Recommended Thumb up 0

            • Ed in Arlington September 14, 2017 at 5:22 am

              The bicyclist’s voiding of her right-of-way doesn’t mean that the truck that hit her therefore had right-of-way; neither had any right of wzy due to what appears to be both of their illegal behaviors. Both are at fault legally speaking.

              Recommended Thumb up 0

              • Dan A September 14, 2017 at 7:16 am

                And he, apparently, made a left turn in the dark in his 50,000lb truck without signaling.

                Recommended Thumb up 1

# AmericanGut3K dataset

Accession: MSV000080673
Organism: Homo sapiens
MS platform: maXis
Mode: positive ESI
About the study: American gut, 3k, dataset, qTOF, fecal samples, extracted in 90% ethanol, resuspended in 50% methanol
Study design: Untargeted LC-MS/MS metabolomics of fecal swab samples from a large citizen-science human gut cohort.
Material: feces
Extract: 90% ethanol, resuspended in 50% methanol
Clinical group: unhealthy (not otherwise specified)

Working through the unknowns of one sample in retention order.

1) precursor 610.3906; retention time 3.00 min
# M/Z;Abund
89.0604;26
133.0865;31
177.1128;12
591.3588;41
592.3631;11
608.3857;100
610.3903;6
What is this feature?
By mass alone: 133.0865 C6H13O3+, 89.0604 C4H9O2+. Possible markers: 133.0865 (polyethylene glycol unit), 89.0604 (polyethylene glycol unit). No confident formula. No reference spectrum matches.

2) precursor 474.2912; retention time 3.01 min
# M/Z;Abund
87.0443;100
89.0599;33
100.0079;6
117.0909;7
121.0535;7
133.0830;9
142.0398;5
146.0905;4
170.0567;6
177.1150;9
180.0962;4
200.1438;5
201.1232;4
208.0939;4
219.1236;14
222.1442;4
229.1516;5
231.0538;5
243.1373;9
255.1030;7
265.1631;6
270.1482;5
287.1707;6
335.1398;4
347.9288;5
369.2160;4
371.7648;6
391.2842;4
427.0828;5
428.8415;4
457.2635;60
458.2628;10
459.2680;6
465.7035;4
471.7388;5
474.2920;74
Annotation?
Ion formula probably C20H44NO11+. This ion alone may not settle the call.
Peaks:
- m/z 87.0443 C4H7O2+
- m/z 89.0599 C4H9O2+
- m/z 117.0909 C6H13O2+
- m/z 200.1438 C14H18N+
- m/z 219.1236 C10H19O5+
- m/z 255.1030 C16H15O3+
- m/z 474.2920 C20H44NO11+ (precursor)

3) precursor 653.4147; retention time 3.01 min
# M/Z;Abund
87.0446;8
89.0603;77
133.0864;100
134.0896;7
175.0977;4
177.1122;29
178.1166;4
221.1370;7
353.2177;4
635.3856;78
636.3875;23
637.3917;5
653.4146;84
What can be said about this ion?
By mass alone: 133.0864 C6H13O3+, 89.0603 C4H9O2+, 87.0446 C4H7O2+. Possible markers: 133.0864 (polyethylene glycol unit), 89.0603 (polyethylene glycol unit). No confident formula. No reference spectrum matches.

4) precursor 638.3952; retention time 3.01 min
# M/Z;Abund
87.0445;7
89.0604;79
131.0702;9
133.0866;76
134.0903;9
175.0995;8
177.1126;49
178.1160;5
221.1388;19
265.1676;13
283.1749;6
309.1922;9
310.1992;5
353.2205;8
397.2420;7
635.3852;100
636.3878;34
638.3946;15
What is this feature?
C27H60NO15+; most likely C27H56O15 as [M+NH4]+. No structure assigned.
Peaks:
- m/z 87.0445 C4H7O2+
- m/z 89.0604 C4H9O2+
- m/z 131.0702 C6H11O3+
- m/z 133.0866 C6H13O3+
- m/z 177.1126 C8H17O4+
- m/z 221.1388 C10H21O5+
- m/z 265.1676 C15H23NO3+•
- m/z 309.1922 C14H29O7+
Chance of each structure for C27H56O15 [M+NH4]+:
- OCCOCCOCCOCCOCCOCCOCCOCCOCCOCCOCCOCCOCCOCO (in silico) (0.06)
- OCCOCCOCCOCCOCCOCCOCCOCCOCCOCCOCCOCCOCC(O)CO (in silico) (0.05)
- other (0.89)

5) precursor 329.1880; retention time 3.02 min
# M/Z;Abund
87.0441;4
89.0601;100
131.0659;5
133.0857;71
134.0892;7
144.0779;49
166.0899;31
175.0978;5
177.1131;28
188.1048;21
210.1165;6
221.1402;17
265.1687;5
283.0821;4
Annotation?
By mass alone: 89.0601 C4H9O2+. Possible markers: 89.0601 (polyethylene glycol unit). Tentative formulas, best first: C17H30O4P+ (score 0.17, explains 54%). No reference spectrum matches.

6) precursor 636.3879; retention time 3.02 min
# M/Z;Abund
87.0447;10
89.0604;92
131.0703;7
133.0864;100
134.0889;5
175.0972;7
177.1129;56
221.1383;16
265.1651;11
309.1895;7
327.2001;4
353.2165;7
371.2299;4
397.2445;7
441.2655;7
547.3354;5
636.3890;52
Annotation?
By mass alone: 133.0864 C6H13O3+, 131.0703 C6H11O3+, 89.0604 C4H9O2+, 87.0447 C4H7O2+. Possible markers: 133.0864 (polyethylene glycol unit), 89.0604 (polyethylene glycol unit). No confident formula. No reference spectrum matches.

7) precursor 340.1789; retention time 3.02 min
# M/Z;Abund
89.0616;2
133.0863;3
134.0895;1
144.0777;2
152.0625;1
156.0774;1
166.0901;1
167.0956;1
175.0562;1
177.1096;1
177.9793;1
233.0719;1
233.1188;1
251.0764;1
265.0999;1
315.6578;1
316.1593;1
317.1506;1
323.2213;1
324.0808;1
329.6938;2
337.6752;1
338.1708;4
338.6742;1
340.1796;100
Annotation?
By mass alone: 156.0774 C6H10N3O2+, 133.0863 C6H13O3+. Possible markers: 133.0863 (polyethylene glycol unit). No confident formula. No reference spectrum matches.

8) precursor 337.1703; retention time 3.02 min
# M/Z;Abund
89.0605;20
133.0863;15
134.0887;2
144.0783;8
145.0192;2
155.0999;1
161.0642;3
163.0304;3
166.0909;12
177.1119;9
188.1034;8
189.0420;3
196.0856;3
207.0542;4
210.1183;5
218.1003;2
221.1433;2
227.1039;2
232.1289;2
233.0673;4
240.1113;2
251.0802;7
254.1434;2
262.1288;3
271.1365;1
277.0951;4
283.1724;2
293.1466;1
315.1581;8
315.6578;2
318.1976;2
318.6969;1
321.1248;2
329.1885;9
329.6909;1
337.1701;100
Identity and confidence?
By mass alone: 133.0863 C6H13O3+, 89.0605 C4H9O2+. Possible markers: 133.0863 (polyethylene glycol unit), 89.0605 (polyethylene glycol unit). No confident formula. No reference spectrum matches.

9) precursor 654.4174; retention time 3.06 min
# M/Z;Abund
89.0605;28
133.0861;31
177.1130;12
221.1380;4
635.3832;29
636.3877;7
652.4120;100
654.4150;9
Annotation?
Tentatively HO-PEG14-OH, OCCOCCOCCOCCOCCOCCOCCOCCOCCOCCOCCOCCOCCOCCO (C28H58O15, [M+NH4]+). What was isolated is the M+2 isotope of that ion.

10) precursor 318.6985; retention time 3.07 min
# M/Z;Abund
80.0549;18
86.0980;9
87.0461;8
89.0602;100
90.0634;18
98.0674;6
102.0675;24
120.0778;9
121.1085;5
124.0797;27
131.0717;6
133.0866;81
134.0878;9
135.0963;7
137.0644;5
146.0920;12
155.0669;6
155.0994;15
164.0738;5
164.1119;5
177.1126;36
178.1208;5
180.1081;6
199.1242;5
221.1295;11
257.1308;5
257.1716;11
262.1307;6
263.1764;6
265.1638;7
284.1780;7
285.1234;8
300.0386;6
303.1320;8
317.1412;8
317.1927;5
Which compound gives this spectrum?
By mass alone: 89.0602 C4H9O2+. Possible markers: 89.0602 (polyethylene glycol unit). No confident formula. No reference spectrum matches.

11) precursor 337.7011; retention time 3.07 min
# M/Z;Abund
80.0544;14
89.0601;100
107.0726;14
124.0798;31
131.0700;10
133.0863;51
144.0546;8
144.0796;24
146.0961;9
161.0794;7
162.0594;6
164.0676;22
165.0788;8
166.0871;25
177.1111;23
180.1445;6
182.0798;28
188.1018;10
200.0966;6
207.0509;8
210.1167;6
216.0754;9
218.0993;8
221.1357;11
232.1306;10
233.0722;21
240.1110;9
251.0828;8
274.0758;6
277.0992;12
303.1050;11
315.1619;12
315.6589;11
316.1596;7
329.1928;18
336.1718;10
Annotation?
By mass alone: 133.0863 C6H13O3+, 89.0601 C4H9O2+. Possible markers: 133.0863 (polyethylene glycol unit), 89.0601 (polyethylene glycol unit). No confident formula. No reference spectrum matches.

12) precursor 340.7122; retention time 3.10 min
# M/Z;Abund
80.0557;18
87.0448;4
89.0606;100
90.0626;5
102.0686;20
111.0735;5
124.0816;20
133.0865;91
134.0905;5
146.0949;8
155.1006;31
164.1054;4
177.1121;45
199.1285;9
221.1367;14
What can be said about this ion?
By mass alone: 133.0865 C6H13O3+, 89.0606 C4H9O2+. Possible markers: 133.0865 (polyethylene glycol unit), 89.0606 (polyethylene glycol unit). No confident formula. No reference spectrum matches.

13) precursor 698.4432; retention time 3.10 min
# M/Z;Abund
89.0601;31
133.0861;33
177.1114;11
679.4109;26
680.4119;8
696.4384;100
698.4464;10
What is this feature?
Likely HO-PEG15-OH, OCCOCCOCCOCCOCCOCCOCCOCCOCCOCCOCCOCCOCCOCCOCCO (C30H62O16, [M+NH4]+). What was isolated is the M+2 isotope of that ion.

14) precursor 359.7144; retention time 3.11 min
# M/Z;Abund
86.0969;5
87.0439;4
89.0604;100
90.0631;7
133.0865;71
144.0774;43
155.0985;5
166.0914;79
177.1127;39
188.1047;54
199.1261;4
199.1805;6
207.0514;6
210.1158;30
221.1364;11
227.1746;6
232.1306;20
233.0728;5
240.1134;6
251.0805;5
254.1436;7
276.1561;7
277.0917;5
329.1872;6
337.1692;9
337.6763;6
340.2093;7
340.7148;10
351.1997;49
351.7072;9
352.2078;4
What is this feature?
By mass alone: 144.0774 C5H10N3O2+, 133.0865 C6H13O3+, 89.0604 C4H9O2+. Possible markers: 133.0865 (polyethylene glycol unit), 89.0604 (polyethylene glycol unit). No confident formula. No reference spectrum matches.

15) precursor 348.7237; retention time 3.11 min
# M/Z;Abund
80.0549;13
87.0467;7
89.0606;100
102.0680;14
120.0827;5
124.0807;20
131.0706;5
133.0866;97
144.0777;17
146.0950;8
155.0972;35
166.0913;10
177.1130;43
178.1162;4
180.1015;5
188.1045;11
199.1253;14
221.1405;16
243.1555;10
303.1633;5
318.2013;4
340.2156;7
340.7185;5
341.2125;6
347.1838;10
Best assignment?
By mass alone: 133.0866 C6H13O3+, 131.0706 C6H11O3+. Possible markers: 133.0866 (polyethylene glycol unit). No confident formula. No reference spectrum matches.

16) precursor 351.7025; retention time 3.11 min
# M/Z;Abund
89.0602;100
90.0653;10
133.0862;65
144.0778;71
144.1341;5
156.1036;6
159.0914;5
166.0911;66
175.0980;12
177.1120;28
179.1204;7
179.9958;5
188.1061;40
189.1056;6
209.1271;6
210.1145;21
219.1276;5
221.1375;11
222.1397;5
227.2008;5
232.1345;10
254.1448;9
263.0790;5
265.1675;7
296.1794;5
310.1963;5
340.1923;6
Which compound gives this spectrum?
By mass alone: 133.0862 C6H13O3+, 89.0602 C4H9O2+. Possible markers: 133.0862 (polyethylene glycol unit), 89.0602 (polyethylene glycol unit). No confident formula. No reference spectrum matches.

• q September 14, 2017 at 9:32 am

                Again, I’d sure like to see a link to that law. As it sounds from your description, half the cars on the road have no right of way. On any major street or freeway here, outside of rush hour half or more of the cars are speeding or their drivers are holding phones. So they’ve all lost their right of way rights.

                But again, it still doesn’t change how anyone should be driving. You can’t say, “That guy coming up behind me is speeding (or on the phone) so I can cut in front of him (as long as I signal) and he needs to yield to me”.

                Recommended Thumb up 1

              • wsbob September 14, 2017 at 10:51 am

                Ed…I saw your comment yesterday, but I didn’t reply, basically because I don’t think there’s any basis in Oregon law to support your claim, and I suspected that before posting your comment, you didn’t check those laws to see if there were any of them that support your claim.